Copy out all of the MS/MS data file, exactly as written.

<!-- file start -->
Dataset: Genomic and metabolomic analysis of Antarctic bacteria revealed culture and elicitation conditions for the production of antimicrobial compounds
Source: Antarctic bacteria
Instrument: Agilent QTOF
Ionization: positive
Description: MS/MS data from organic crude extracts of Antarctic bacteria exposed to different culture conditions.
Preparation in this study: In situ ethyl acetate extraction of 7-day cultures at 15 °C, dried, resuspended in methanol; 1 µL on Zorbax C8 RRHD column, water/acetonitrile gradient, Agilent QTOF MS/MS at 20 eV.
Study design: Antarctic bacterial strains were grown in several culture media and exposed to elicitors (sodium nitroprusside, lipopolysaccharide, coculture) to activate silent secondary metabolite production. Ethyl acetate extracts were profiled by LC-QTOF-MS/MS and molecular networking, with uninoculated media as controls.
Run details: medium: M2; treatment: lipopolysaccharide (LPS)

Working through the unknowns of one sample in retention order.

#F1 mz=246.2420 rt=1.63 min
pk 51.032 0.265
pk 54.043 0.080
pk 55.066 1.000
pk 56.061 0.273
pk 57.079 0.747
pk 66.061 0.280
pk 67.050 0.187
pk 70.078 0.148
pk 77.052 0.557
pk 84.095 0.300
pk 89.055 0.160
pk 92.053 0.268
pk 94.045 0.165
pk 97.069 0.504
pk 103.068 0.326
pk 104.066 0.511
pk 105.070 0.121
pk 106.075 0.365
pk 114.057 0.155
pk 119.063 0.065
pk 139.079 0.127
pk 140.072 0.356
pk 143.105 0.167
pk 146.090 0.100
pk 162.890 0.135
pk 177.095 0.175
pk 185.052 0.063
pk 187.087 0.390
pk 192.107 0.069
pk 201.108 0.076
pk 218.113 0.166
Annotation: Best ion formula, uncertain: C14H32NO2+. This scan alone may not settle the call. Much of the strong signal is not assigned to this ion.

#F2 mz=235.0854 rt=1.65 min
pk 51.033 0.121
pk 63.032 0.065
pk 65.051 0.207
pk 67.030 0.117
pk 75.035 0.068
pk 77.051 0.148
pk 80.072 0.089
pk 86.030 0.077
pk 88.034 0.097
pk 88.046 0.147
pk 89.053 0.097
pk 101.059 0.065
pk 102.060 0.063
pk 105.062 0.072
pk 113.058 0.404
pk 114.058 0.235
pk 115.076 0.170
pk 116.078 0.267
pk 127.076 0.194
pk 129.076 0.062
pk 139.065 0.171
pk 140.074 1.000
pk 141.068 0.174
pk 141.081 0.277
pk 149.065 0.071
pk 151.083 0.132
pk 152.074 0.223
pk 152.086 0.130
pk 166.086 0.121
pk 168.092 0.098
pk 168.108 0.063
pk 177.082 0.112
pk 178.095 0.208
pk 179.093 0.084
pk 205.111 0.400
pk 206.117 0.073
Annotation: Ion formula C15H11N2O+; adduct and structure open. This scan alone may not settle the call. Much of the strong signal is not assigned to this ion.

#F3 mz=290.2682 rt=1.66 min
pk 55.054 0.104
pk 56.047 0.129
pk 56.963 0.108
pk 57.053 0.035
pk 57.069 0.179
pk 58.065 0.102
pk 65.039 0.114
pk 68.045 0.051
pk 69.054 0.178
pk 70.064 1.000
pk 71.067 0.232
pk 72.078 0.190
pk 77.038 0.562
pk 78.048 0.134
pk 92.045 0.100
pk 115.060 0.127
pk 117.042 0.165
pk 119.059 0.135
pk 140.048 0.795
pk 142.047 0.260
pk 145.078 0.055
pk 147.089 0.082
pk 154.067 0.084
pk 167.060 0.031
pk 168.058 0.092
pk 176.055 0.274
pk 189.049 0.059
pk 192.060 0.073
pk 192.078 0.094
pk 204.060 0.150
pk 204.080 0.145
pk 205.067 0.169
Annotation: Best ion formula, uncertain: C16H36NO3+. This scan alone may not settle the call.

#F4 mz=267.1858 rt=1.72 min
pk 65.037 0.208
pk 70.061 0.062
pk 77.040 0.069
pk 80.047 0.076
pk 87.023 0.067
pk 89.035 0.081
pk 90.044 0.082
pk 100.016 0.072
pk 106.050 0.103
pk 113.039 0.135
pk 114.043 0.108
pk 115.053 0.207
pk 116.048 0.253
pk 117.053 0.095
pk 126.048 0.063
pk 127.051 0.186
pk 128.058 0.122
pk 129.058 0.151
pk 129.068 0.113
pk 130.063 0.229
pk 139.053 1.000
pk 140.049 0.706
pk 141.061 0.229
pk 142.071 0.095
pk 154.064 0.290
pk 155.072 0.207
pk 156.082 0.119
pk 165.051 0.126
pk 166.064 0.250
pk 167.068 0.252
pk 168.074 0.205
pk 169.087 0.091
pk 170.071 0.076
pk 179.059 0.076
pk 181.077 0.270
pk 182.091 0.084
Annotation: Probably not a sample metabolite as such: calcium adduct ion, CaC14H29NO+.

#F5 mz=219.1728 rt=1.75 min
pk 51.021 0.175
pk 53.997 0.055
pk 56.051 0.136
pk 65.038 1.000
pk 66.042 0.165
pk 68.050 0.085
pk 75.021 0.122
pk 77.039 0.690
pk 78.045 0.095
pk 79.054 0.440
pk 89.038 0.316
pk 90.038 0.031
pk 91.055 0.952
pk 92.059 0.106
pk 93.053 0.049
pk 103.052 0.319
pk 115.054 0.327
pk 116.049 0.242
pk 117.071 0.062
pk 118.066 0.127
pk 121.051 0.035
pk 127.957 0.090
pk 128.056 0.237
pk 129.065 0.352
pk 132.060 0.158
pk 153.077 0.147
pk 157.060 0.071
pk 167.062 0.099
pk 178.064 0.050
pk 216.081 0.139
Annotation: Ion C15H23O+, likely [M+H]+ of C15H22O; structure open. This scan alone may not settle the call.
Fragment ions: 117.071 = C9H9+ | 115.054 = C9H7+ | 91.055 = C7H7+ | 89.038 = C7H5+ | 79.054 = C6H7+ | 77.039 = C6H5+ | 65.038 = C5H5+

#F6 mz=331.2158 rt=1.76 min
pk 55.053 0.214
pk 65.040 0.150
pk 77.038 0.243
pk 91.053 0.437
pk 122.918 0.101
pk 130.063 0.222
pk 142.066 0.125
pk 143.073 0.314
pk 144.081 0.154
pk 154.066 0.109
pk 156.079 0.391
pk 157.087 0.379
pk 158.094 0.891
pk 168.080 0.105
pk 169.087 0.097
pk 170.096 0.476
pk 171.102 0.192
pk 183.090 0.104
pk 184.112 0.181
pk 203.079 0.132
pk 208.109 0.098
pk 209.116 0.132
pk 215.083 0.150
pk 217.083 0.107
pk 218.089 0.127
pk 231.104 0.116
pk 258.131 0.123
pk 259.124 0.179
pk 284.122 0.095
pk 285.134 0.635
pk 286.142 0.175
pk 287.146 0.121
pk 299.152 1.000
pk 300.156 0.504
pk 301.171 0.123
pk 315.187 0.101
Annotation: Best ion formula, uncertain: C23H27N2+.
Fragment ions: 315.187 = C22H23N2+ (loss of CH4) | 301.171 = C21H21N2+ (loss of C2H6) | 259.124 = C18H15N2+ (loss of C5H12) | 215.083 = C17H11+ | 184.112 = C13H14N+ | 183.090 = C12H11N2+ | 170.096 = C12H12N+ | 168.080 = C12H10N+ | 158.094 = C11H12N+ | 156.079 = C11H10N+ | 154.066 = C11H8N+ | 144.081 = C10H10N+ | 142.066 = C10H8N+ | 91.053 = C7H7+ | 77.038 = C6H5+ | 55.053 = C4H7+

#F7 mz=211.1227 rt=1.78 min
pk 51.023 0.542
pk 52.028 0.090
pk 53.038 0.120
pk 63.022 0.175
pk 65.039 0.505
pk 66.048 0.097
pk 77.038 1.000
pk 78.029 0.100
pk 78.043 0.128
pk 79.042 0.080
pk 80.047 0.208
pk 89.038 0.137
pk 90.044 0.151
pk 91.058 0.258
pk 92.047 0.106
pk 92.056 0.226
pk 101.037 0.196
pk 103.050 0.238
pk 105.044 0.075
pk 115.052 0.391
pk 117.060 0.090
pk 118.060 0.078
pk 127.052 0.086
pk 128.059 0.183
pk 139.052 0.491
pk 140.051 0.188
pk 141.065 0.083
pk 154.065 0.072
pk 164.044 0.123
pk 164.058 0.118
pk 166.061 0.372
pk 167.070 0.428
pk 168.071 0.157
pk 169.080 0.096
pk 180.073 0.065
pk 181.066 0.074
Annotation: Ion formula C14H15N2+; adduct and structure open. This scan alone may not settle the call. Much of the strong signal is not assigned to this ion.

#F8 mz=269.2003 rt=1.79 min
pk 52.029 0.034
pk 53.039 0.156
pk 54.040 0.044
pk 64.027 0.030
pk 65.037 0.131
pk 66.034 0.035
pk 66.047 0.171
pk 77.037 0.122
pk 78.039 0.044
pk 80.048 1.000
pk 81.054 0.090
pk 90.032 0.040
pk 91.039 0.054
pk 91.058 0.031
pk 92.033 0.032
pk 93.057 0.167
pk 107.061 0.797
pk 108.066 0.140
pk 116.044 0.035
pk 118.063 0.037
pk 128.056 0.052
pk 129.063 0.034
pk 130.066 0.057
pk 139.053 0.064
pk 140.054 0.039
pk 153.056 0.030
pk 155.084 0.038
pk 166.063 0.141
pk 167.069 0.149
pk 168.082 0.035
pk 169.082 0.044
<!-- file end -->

Dataset: Genomic and metabolomic analysis of Antarctic bacteria revealed culture and elicitation conditions for the production of antimicrobial compounds
Source: Antarctic bacteria
Instrument: Agilent QTOF
Ionization: positive
Description: MS/MS data from organic crude extracts of Antarctic bacteria exposed to different culture conditions.
Preparation in this study: In situ ethyl acetate extraction of 7-day cultures at 15 °C, dried, resuspended in methanol; 1 µL on Zorbax C8 RRHD column, water/acetonitrile gradient, Agilent QTOF MS/MS at 20 eV.
Study design: Antarctic bacterial strains were grown in several culture media and exposed to elicitors (sodium nitroprusside, lipopolysaccharide, coculture) to activate silent secondary metabolite production. Ethyl acetate extracts were profiled by LC-QTOF-MS/MS and molecular networking, with uninoculated media as controls.
Run details: medium: M2; treatment: lipopolysaccharide (LPS)

Working through the unknowns of one sample in retention order.

#F1 mz=246.2420 rt=1.63 min
pk 51.032 0.265
pk 54.043 0.080
pk 55.066 1.000
pk 56.061 0.273
pk 57.079 0.747
pk 66.061 0.280
pk 67.050 0.187
pk 70.078 0.148
pk 77.052 0.557
pk 84.095 0.300
pk 89.055 0.160
pk 92.053 0.268
pk 94.045 0.165
pk 97.069 0.504
pk 103.068 0.326
pk 104.066 0.511
pk 105.070 0.121
pk 106.075 0.365
pk 114.057 0.155
pk 119.063 0.065
pk 139.079 0.127
pk 140.072 0.356
pk 143.105 0.167
pk 146.090 0.100
pk 162.890 0.135
pk 177.095 0.175
pk 185.052 0.063
pk 187.087 0.390
pk 192.107 0.069
pk 201.108 0.076
pk 218.113 0.166
Annotation: Best ion formula, uncertain: C14H32NO2+. This scan alone may not settle the call. Much of the strong signal is not assigned to this ion.

#F2 mz=235.0854 rt=1.65 min
pk 51.033 0.121
pk 63.032 0.065
pk 65.051 0.207
pk 67.030 0.117
pk 75.035 0.068
pk 77.051 0.148
pk 80.072 0.089
pk 86.030 0.077
pk 88.034 0.097
pk 88.046 0.147
pk 89.053 0.097
pk 101.059 0.065
pk 102.060 0.063
pk 105.062 0.072
pk 113.058 0.404
pk 114.058 0.235
pk 115.076 0.170
pk 116.078 0.267
pk 127.076 0.194
pk 129.076 0.062
pk 139.065 0.171
pk 140.074 1.000
pk 141.068 0.174
pk 141.081 0.277
pk 149.065 0.071
pk 151.083 0.132
pk 152.074 0.223
pk 152.086 0.130
pk 166.086 0.121
pk 168.092 0.098
pk 168.108 0.063
pk 177.082 0.112
pk 178.095 0.208
pk 179.093 0.084
pk 205.111 0.400
pk 206.117 0.073
Annotation: Ion formula C15H11N2O+; adduct and structure open. This scan alone may not settle the call. Much of the strong signal is not assigned to this ion.

#F3 mz=290.2682 rt=1.66 min
pk 55.054 0.104
pk 56.047 0.129
pk 56.963 0.108
pk 57.053 0.035
pk 57.069 0.179
pk 58.065 0.102
pk 65.039 0.114
pk 68.045 0.051
pk 69.054 0.178
pk 70.064 1.000
pk 71.067 0.232
pk 72.078 0.190
pk 77.038 0.562
pk 78.048 0.134
pk 92.045 0.100
pk 115.060 0.127
pk 117.042 0.165
pk 119.059 0.135
pk 140.048 0.795
pk 142.047 0.260
pk 145.078 0.055
pk 147.089 0.082
pk 154.067 0.084
pk 167.060 0.031
pk 168.058 0.092
pk 176.055 0.274
pk 189.049 0.059
pk 192.060 0.073
pk 192.078 0.094
pk 204.060 0.150
pk 204.080 0.145
pk 205.067 0.169
Annotation: Best ion formula, uncertain: C16H36NO3+. This scan alone may not settle the call.

#F4 mz=267.1858 rt=1.72 min
pk 65.037 0.208
pk 70.061 0.062
pk 77.040 0.069
pk 80.047 0.076
pk 87.023 0.067
pk 89.035 0.081
pk 90.044 0.082
pk 100.016 0.072
pk 106.050 0.103
pk 113.039 0.135
pk 114.043 0.108
pk 115.053 0.207
pk 116.048 0.253
pk 117.053 0.095
pk 126.048 0.063
pk 127.051 0.186
pk 128.058 0.122
pk 129.058 0.151
pk 129.068 0.113
pk 130.063 0.229
pk 139.053 1.000
pk 140.049 0.706
pk 141.061 0.229
pk 142.071 0.095
pk 154.064 0.290
pk 155.072 0.207
pk 156.082 0.119
pk 165.051 0.126
pk 166.064 0.250
pk 167.068 0.252
pk 168.074 0.205
pk 169.087 0.091
pk 170.071 0.076
pk 179.059 0.076
pk 181.077 0.270
pk 182.091 0.084
Annotation: Probably not a sample metabolite as such: calcium adduct ion, CaC14H29NO+.

#F5 mz=219.1728 rt=1.75 min
pk 51.021 0.175
pk 53.997 0.055
pk 56.051 0.136
pk 65.038 1.000
pk 66.042 0.165
pk 68.050 0.085
pk 75.021 0.122
pk 77.039 0.690
pk 78.045 0.095
pk 79.054 0.440
pk 89.038 0.316
pk 90.038 0.031
pk 91.055 0.952
pk 92.059 0.106
pk 93.053 0.049
pk 103.052 0.319
pk 115.054 0.327
pk 116.049 0.242
pk 117.071 0.062
pk 118.066 0.127
pk 121.051 0.035
pk 127.957 0.090
pk 128.056 0.237
pk 129.065 0.352
pk 132.060 0.158
pk 153.077 0.147
pk 157.060 0.071
pk 167.062 0.099
pk 178.064 0.050
pk 216.081 0.139
Annotation: Ion C15H23O+, likely [M+H]+ of C15H22O; structure open. This scan alone may not settle the call.
Fragment ions: 117.071 = C9H9+ | 115.054 = C9H7+ | 91.055 = C7H7+ | 89.038 = C7H5+ | 79.054 = C6H7+ | 77.039 = C6H5+ | 65.038 = C5H5+

#F6 mz=331.2158 rt=1.76 min
pk 55.053 0.214
pk 65.040 0.150
pk 77.038 0.243
pk 91.053 0.437
pk 122.918 0.101
pk 130.063 0.222
pk 142.066 0.125
pk 143.073 0.314
pk 144.081 0.154
pk 154.066 0.109
pk 156.079 0.391
pk 157.087 0.379
pk 158.094 0.891
pk 168.080 0.105
pk 169.087 0.097
pk 170.096 0.476
pk 171.102 0.192
pk 183.090 0.104
pk 184.112 0.181
pk 203.079 0.132
pk 208.109 0.098
pk 209.116 0.132
pk 215.083 0.150
pk 217.083 0.107
pk 218.089 0.127
pk 231.104 0.116
pk 258.131 0.123
pk 259.124 0.179
pk 284.122 0.095
pk 285.134 0.635
pk 286.142 0.175
pk 287.146 0.121
pk 299.152 1.000
pk 300.156 0.504
pk 301.171 0.123
pk 315.187 0.101
Annotation: Best ion formula, uncertain: C23H27N2+.
Fragment ions: 315.187 = C22H23N2+ (loss of CH4) | 301.171 = C21H21N2+ (loss of C2H6) | 259.124 = C18H15N2+ (loss of C5H12) | 215.083 = C17H11+ | 184.112 = C13H14N+ | 183.090 = C12H11N2+ | 170.096 = C12H12N+ | 168.080 = C12H10N+ | 158.094 = C11H12N+ | 156.079 = C11H10N+ | 154.066 = C11H8N+ | 144.081 = C10H10N+ | 142.066 = C10H8N+ | 91.053 = C7H7+ | 77.038 = C6H5+ | 55.053 = C4H7+

#F7 mz=211.1227 rt=1.78 min
pk 51.023 0.542
pk 52.028 0.090
pk 53.038 0.120
pk 63.022 0.175
pk 65.039 0.505
pk 66.048 0.097
pk 77.038 1.000
pk 78.029 0.100
pk 78.043 0.128
pk 79.042 0.080
pk 80.047 0.208
pk 89.038 0.137
pk 90.044 0.151
pk 91.058 0.258
pk 92.047 0.106
pk 92.056 0.226
pk 101.037 0.196
pk 103.050 0.238
pk 105.044 0.075
pk 115.052 0.391
pk 117.060 0.090
pk 118.060 0.078
pk 127.052 0.086
pk 128.059 0.183
pk 139.052 0.491
pk 140.051 0.188
pk 141.065 0.083
pk 154.065 0.072
pk 164.044 0.123
pk 164.058 0.118
pk 166.061 0.372
pk 167.070 0.428
pk 168.071 0.157
pk 169.080 0.096
pk 180.073 0.065
pk 181.066 0.074
Annotation: Ion formula C14H15N2+; adduct and structure open. This scan alone may not settle the call. Much of the strong signal is not assigned to this ion.

#F8 mz=269.2003 rt=1.79 min
pk 52.029 0.034
pk 53.039 0.156
pk 54.040 0.044
pk 64.027 0.030
pk 65.037 0.131
pk 66.034 0.035
pk 66.047 0.171
pk 77.037 0.122
pk 78.039 0.044
pk 80.048 1.000
pk 81.054 0.090
pk 90.032 0.040
pk 91.039 0.054
pk 91.058 0.031
pk 92.033 0.032
pk 93.057 0.167
pk 107.061 0.797
pk 108.066 0.140
pk 116.044 0.035
pk 118.063 0.037
pk 128.056 0.052
pk 129.063 0.034
pk 130.066 0.057
pk 139.053 0.064
pk 140.054 0.039
pk 153.056 0.030
pk 155.084 0.038
pk 166.063 0.141
pk 167.069 0.149
pk 168.082 0.035
pk 169.082 0.044